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Resources > Blog >
DevSecOps vs DevOps: What’s Different and How to Make the Move

DevSecOps vs DevOps: What’s Different and How to Make the Move

Admir Dizdar

What Is DevOps?

What Is DevSecOps?

DevOps promotes communication, collaboration, automation, and integration between software developers and IT operations. The goal is to improve software delivery speed and quality by releasing software updates frequently and continuously.  
DevOps teams strive to create consistent development environments and automate the delivery process. They aim to ensure the delivery remains efficient, sustainable, secure, and predictable. 
DevOps gives developers more control over production infrastructure and a better understanding of the production environment. Additionally, it empowers team members by providing them with the freedom to build, validate, and deliver applications. 
DevSecOps promotes collaboration between development, security, and operations teams. The goal is to ensure that software products are released securely. 
DevSecOps makes security a shared responsibility across the entire development lifecycle. It reduces the probability of vulnerabilities resulting from security bottlenecks.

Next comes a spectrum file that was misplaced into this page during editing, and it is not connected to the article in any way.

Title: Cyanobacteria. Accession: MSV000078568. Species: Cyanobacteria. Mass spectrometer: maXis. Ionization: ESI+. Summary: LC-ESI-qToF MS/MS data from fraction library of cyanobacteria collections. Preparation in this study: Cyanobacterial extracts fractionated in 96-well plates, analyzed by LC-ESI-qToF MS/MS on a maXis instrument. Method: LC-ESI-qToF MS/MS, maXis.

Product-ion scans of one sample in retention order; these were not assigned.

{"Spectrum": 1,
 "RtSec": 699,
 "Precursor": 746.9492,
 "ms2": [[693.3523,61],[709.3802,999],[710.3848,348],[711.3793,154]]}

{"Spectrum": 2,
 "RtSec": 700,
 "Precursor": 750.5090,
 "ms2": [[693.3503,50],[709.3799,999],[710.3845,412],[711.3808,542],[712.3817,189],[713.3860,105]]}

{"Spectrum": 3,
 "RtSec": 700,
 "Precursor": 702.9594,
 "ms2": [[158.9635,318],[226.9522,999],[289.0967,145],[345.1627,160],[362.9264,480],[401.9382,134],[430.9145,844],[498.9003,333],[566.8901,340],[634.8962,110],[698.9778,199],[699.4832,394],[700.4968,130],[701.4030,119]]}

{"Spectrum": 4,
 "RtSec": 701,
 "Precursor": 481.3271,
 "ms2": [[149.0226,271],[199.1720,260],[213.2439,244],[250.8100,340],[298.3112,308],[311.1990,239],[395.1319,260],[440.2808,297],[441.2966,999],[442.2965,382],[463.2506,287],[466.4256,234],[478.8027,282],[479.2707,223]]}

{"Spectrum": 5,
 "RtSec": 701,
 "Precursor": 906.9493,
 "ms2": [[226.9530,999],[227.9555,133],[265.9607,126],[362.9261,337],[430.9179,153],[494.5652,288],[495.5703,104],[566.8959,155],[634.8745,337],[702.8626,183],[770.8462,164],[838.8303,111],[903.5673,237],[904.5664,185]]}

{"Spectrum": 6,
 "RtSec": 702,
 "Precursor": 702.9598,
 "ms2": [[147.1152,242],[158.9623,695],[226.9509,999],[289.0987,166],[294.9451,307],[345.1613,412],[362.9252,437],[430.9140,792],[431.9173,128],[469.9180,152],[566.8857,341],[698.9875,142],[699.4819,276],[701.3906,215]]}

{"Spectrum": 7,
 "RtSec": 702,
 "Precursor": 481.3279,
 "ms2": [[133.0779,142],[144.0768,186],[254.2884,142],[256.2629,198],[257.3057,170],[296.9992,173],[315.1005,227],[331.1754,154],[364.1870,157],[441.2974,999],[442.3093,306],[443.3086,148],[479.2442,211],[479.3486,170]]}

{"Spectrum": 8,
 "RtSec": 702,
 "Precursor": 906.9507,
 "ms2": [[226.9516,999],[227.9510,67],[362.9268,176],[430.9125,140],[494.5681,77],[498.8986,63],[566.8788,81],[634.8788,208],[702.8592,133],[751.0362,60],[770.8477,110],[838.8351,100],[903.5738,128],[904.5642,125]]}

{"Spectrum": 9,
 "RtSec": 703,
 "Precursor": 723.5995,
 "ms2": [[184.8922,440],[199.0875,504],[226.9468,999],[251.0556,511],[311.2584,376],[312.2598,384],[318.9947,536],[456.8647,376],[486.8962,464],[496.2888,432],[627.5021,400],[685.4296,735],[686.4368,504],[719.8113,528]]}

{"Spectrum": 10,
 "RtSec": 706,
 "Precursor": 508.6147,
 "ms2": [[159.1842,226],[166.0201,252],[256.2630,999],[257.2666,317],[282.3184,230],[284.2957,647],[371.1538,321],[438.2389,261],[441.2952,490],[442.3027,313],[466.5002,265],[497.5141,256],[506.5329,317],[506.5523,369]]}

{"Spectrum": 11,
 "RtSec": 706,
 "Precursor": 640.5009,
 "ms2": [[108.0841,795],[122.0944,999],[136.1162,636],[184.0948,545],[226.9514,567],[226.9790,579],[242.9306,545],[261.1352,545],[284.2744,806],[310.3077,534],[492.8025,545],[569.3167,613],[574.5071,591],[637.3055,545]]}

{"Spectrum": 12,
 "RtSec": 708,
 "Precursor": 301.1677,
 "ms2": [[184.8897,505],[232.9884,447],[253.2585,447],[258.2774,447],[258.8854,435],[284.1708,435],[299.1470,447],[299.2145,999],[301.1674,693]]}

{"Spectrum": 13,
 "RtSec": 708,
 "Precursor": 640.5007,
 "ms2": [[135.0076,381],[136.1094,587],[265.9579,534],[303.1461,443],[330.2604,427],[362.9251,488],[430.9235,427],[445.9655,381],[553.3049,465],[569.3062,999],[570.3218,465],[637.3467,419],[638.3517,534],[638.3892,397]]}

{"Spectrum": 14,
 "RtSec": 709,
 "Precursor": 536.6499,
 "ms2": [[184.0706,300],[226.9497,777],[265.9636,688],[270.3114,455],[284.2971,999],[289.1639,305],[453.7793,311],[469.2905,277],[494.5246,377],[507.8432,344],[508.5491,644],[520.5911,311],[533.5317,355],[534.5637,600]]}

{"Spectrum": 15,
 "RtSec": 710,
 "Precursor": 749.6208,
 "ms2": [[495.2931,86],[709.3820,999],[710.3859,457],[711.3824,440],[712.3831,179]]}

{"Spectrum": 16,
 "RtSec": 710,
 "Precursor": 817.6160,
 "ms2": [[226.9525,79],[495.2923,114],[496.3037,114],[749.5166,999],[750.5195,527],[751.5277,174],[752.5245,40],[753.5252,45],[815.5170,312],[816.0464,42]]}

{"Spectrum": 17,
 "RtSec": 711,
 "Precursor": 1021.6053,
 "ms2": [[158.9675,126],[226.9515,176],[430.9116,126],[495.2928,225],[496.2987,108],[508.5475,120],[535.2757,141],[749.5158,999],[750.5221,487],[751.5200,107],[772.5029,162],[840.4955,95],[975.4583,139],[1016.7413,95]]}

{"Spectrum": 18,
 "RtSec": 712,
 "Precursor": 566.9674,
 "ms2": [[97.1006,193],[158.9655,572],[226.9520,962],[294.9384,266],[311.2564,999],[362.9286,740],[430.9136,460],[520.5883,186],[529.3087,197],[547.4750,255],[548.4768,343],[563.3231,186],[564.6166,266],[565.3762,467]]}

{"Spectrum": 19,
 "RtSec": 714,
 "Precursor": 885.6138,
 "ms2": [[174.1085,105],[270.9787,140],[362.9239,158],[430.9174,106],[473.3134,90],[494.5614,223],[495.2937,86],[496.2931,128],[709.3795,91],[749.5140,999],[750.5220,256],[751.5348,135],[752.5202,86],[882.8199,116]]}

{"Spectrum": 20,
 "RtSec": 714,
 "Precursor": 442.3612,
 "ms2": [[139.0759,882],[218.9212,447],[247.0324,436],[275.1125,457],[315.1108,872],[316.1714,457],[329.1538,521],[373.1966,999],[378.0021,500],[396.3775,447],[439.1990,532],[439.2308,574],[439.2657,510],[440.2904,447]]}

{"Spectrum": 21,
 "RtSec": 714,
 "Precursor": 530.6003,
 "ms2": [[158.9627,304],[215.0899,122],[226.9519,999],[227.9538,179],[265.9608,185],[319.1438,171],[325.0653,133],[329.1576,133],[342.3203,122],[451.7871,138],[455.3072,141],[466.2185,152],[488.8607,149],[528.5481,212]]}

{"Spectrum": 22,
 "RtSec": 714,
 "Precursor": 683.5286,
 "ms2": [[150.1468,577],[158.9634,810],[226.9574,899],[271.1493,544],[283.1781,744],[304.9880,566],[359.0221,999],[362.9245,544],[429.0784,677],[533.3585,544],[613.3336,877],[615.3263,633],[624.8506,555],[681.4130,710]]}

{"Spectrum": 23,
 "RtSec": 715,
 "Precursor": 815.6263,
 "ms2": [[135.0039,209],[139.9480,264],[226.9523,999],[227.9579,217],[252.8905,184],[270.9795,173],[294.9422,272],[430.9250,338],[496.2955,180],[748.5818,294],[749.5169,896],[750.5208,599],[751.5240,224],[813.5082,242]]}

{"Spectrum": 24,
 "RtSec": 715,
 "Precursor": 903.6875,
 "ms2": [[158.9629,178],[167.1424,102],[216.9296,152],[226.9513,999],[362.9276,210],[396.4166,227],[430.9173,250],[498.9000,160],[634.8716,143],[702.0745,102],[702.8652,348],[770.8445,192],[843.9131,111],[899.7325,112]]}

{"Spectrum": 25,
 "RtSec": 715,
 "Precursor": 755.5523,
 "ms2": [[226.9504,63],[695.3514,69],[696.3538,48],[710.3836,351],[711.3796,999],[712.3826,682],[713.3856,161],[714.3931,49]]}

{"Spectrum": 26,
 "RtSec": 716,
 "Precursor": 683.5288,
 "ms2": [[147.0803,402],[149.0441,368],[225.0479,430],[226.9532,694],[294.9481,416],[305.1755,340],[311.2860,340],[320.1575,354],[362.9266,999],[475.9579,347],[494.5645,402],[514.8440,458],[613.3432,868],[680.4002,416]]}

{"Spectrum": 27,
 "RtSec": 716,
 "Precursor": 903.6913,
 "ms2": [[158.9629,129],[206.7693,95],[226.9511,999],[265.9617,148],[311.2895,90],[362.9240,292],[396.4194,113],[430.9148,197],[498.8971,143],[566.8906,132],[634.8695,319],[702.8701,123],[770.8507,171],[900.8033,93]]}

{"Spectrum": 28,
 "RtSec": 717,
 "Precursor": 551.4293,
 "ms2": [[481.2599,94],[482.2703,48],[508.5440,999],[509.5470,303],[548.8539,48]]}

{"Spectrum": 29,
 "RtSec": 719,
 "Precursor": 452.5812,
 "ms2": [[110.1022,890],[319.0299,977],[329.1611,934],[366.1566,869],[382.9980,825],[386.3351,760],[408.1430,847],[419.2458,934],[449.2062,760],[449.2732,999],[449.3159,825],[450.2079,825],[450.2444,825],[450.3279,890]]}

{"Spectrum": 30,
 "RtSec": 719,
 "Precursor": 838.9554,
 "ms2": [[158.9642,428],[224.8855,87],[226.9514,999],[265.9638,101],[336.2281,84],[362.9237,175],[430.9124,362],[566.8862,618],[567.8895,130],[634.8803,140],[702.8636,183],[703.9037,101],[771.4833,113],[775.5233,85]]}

It was created in response to pipelines that performed security at the end of the cycle, resulting in longer production times due to the need to rewrite flawed code, or pressure to release insecure software. 
The DevSecOps model provides operations and development teams with tools and processes to help make security decisions. The security team adapts these processes and tools in response to operations and development to maintain an agile work environment. 

In this article:

DevSecOps vs DevOps: Similarities

Here are key similarities shared by DevOps and DevSecOps:

  • Automation—DevOps and DevSecOps employ artificial intelligence (AI) to automate development steps. DevOps typically involves using auto-complete code and anomaly detection. DevSecOps involves automating security checks and employing anomaly recognition to detect vulnerabilities and security risks proactively.